Received October 27th 2011 // Accepted February 8th 2013 // Published online March 3rd 2013
GUZMAN, M.L. 1; SAGER, R.L. 2
Pollution and global warming are issues with great social impact, and address the emission of GreenHouse Gases (GHG) from different angles, as in the case of the livestock sector. Although it may contribute to global warming, it may also help mitigate the effect of these gases by reducing the carbon footprint of their products.
Argentina is part of the United Nations Framework Convention on Climate Change (Law No. 24.295) through the Kyoto Protocol (Law No. 25.438), and assumed the responsibility of reducing GHG emissions, among other obligations. The latest reports of the United Nations Framework Convention on Climate Change (UNFCCC) show that emissions from the agricultural sector in Argentina represent approximately 50% of total GHGs emissions, where methane accounts for 35% and is almost exclusively the product of enteric fermentation in cattle. However, a critical analysis of such inventories show that it is necessary to improve the source data base by integrating not only the animal categories but also the production systems and fodder offer.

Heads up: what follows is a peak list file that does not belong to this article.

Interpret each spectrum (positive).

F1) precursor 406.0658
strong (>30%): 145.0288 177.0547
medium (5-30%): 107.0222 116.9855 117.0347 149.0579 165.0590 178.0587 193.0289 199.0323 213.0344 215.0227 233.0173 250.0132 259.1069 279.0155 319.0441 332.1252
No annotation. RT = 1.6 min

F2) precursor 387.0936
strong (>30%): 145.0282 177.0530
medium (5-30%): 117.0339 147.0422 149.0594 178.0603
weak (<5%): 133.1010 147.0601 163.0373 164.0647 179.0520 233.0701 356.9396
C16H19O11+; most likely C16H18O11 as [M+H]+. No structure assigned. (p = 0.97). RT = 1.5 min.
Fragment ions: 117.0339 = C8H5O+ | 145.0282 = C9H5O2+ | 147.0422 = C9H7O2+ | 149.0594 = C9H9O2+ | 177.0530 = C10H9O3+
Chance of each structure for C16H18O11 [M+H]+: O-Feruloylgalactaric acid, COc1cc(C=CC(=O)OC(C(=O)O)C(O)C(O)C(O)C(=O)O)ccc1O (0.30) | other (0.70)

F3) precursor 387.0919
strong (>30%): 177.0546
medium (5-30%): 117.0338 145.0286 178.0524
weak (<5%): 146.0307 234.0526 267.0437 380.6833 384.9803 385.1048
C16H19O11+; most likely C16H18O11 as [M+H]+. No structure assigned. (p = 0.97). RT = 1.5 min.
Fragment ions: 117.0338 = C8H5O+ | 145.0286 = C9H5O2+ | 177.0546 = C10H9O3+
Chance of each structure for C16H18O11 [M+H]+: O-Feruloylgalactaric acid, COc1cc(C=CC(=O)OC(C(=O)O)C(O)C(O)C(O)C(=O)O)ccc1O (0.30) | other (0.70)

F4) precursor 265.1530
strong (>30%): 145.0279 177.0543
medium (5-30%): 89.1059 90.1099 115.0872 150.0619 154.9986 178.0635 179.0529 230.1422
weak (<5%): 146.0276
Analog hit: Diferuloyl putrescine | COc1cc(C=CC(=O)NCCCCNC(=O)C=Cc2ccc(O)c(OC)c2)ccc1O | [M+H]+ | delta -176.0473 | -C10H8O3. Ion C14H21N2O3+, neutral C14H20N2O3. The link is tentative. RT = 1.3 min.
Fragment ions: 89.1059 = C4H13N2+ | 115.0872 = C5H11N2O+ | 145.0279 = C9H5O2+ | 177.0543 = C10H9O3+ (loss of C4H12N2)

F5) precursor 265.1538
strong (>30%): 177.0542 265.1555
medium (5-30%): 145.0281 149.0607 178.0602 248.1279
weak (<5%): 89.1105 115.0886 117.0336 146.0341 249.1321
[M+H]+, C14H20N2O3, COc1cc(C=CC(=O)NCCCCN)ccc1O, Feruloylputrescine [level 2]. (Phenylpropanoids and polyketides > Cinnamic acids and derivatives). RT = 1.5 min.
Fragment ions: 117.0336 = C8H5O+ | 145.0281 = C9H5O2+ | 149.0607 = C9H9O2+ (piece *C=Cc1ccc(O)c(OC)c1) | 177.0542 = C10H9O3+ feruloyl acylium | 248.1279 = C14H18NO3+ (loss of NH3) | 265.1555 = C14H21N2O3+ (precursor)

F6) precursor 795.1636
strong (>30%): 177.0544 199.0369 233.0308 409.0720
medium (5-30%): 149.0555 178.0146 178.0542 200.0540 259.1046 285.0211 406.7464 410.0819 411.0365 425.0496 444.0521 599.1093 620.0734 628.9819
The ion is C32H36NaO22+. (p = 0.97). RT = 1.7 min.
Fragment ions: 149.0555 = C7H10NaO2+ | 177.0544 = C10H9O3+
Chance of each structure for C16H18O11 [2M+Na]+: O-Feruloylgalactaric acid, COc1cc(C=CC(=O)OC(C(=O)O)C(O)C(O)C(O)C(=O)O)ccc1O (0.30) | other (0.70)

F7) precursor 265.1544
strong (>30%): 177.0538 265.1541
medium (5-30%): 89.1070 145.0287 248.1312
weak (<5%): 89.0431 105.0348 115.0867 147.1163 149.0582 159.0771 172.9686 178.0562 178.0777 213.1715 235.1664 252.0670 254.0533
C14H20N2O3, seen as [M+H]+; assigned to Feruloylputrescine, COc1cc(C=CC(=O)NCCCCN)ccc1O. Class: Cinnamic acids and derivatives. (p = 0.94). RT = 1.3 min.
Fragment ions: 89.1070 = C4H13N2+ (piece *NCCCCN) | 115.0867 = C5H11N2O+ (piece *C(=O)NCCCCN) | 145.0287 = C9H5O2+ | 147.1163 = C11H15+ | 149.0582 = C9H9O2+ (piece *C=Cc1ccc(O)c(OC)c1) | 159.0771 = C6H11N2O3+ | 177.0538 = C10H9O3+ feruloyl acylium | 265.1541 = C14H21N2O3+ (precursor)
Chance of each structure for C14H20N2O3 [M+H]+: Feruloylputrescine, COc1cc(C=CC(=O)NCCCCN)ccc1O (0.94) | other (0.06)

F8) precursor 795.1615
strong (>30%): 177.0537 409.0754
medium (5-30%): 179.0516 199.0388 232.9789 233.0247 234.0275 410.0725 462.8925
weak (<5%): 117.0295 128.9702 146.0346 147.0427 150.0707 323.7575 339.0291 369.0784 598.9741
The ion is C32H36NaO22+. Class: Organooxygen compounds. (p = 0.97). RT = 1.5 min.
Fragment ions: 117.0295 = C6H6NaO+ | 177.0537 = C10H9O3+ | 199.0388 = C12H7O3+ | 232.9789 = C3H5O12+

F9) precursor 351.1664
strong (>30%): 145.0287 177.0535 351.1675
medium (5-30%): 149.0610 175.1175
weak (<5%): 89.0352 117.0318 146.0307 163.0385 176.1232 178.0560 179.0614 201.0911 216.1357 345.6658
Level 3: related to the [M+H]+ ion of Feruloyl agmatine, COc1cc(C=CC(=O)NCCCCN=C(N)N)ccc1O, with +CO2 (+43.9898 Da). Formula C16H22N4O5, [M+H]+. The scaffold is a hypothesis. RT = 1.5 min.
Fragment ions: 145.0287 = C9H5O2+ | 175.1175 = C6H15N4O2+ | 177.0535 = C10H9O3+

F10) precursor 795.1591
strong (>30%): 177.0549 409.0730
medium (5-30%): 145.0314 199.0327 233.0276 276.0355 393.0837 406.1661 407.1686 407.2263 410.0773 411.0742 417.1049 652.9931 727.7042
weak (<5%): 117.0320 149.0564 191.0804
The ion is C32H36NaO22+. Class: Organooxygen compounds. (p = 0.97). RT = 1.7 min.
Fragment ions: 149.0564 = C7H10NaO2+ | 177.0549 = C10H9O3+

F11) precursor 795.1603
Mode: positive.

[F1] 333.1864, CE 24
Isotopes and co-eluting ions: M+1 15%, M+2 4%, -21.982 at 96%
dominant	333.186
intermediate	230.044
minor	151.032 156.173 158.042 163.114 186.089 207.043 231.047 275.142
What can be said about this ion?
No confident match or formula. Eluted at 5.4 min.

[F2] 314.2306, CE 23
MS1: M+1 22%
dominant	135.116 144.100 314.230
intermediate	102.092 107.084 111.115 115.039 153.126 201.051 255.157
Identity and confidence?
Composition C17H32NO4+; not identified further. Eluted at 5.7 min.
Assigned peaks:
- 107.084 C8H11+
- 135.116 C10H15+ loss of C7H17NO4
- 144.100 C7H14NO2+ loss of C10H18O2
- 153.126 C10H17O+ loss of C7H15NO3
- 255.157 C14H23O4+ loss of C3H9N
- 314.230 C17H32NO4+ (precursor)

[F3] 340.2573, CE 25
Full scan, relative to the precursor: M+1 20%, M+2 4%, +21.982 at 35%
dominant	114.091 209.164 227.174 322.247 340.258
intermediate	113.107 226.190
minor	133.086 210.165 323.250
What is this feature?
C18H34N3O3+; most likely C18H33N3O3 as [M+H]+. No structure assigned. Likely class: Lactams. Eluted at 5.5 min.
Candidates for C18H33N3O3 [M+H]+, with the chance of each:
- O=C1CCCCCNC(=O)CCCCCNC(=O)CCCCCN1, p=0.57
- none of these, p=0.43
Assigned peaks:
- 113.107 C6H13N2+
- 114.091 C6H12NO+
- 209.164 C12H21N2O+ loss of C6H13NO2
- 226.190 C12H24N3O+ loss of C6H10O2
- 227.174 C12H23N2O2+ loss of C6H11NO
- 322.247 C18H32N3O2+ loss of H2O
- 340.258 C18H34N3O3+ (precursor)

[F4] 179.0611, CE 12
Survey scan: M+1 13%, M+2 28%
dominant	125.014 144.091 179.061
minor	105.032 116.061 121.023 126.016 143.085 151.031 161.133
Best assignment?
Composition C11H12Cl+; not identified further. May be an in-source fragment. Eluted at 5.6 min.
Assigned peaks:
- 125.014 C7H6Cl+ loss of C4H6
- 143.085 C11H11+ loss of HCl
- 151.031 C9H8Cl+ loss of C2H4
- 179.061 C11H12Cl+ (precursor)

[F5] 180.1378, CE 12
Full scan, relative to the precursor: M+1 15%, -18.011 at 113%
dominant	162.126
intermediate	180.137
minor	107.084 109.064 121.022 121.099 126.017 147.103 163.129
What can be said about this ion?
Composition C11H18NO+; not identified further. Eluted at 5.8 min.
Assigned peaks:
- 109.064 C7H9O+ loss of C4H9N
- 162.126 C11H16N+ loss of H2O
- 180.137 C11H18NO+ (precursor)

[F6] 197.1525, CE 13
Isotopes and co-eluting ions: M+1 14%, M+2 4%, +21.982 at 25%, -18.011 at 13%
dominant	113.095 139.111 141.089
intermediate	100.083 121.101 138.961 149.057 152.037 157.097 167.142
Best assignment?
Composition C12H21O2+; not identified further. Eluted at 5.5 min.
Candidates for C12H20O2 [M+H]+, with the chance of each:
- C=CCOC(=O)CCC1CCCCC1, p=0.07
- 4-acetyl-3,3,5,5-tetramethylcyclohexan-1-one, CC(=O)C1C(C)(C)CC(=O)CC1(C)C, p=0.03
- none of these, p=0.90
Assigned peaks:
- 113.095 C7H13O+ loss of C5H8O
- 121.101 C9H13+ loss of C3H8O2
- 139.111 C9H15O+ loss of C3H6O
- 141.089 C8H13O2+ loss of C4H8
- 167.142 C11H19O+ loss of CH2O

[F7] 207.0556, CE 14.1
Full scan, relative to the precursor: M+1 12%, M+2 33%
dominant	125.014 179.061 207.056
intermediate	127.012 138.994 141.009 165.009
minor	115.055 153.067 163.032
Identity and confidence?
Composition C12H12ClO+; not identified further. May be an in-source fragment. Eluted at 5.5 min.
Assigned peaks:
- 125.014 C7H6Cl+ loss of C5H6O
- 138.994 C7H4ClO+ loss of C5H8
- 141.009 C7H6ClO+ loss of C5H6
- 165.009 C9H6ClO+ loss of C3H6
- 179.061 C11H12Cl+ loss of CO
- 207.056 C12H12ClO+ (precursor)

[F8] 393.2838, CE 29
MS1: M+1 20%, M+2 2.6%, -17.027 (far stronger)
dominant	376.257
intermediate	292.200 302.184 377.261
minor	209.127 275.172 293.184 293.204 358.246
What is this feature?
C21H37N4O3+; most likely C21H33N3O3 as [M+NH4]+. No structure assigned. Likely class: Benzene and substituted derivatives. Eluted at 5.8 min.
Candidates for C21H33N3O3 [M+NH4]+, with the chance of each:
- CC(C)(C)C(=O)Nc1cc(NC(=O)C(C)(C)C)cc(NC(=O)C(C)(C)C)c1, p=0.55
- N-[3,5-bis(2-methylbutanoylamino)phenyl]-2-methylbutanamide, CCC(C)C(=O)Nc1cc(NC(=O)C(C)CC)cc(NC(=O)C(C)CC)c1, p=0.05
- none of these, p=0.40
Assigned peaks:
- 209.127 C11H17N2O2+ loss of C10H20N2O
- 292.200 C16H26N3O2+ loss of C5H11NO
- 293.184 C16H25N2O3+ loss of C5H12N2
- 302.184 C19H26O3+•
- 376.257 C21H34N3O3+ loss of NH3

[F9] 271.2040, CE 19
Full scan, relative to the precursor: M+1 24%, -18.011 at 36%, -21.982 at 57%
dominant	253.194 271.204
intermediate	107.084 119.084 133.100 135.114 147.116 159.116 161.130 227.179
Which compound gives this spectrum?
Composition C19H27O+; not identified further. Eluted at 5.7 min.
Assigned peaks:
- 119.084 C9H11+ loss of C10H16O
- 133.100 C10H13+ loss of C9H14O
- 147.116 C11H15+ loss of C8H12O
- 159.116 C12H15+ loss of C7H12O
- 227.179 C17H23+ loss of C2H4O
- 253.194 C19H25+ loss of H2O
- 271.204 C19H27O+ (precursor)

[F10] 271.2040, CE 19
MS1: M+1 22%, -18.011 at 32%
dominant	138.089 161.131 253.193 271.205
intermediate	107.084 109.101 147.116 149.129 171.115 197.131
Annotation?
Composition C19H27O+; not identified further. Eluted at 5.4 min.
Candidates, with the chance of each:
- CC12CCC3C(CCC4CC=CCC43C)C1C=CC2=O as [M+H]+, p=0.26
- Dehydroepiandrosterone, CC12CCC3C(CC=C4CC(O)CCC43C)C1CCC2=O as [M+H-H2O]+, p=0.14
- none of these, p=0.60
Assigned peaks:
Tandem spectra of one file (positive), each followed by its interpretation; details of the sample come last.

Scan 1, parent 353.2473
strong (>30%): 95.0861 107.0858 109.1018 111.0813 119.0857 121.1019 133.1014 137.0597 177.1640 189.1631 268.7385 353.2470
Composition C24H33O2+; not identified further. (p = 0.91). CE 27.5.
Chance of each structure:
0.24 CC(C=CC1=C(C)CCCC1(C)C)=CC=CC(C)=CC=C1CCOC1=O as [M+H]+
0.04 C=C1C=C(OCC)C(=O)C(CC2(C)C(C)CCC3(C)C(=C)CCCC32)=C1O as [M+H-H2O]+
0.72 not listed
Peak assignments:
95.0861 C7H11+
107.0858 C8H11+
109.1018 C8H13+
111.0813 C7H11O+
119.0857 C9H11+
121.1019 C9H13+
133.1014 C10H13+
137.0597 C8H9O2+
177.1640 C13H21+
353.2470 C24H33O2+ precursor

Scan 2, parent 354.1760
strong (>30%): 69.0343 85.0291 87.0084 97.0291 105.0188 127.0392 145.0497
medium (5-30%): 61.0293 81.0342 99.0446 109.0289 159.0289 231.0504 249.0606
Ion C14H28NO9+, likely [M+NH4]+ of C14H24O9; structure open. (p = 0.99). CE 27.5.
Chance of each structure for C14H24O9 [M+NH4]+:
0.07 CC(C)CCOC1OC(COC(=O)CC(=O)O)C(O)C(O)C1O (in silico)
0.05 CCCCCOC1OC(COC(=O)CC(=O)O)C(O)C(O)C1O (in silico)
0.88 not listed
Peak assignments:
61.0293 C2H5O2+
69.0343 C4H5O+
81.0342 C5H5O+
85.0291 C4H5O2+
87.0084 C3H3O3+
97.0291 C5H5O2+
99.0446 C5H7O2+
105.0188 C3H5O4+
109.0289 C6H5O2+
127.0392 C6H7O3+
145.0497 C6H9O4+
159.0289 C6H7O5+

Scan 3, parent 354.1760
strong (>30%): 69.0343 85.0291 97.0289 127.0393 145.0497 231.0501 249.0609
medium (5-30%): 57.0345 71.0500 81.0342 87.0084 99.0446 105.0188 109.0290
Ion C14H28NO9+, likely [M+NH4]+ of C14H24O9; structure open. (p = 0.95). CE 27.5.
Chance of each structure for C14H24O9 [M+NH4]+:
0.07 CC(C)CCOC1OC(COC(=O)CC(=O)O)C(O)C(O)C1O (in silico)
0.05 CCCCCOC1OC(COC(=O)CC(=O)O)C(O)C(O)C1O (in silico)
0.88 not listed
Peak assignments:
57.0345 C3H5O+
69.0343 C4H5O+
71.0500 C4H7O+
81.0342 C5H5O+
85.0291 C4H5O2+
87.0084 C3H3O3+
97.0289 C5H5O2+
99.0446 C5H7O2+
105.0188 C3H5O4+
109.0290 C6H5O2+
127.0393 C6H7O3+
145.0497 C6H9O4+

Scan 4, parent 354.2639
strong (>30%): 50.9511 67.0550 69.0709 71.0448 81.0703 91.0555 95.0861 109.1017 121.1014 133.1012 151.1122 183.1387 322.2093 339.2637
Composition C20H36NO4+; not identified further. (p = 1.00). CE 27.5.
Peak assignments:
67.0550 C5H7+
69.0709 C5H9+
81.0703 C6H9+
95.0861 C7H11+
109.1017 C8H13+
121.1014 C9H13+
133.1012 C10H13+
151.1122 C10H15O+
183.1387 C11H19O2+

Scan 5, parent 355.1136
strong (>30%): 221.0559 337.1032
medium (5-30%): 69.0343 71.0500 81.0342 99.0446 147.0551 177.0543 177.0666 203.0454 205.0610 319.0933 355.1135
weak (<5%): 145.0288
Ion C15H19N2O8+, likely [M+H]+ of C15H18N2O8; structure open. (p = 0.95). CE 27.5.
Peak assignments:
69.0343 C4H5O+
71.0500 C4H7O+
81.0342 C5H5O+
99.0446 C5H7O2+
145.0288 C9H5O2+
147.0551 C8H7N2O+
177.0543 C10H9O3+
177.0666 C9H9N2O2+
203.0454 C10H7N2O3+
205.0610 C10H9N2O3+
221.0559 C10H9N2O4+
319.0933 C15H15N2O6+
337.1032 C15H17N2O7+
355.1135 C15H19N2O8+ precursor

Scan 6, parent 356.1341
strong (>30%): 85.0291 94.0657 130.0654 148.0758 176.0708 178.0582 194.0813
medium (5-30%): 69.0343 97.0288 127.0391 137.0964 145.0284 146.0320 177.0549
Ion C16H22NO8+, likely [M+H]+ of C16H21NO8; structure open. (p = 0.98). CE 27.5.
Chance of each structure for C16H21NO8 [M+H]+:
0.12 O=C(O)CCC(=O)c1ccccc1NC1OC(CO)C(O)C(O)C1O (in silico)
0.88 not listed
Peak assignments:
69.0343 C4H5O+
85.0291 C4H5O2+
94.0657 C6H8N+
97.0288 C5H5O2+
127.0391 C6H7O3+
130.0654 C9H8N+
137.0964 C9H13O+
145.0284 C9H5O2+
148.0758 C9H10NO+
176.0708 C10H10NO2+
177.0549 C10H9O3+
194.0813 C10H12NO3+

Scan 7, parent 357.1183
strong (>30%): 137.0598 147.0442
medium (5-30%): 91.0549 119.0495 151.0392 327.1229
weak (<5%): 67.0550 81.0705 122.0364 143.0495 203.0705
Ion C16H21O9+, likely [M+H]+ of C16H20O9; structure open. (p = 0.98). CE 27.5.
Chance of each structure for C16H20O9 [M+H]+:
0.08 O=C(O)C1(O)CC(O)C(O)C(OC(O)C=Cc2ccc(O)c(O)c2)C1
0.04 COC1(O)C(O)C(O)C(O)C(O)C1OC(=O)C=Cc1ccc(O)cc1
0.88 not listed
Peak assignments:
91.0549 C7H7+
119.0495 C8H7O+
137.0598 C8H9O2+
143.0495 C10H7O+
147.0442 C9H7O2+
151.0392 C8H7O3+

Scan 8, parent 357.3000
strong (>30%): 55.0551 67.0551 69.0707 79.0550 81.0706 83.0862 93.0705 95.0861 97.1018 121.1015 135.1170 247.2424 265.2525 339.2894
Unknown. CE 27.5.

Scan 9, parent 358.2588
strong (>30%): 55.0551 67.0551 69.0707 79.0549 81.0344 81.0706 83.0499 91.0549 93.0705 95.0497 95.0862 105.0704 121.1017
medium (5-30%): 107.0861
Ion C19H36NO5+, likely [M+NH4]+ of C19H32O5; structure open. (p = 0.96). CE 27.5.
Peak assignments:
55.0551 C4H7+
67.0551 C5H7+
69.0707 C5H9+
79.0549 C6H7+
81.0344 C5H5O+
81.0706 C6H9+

Also, it is appropriate to avoid the use of default factors proposed by the Intergovernmental Panel on Climate Change (IPCC). In this context, the objectives of this study were to obtain better information on the livestock activity involved in the involved in the preparation of national inventories. To accomplish that goal we estimated the enteric methane emission through a detailed characterization of beef systems in the province of San Luis. Using the IPCC Tier II methodology, we estimated the emission of enteric CH4 from beef production systems in the province for 2009. Values were of 2.128,82 Gg CO2eq. (Gigagrams of carbon dioxide equivalent). While the contribution to the total emission is low, it represents a social cost of 13,04 kg CO2eq/kg of meat for the province, a trend aggravated in recent years by the increase of cattle stock. Therefore, the need for strategic changes in production systems become increasingly important. These changes can help the meat chain of the province become more sustainable from the environmental, social and economic points of view.
Keywords: Enteric methane, beef production, San Luis.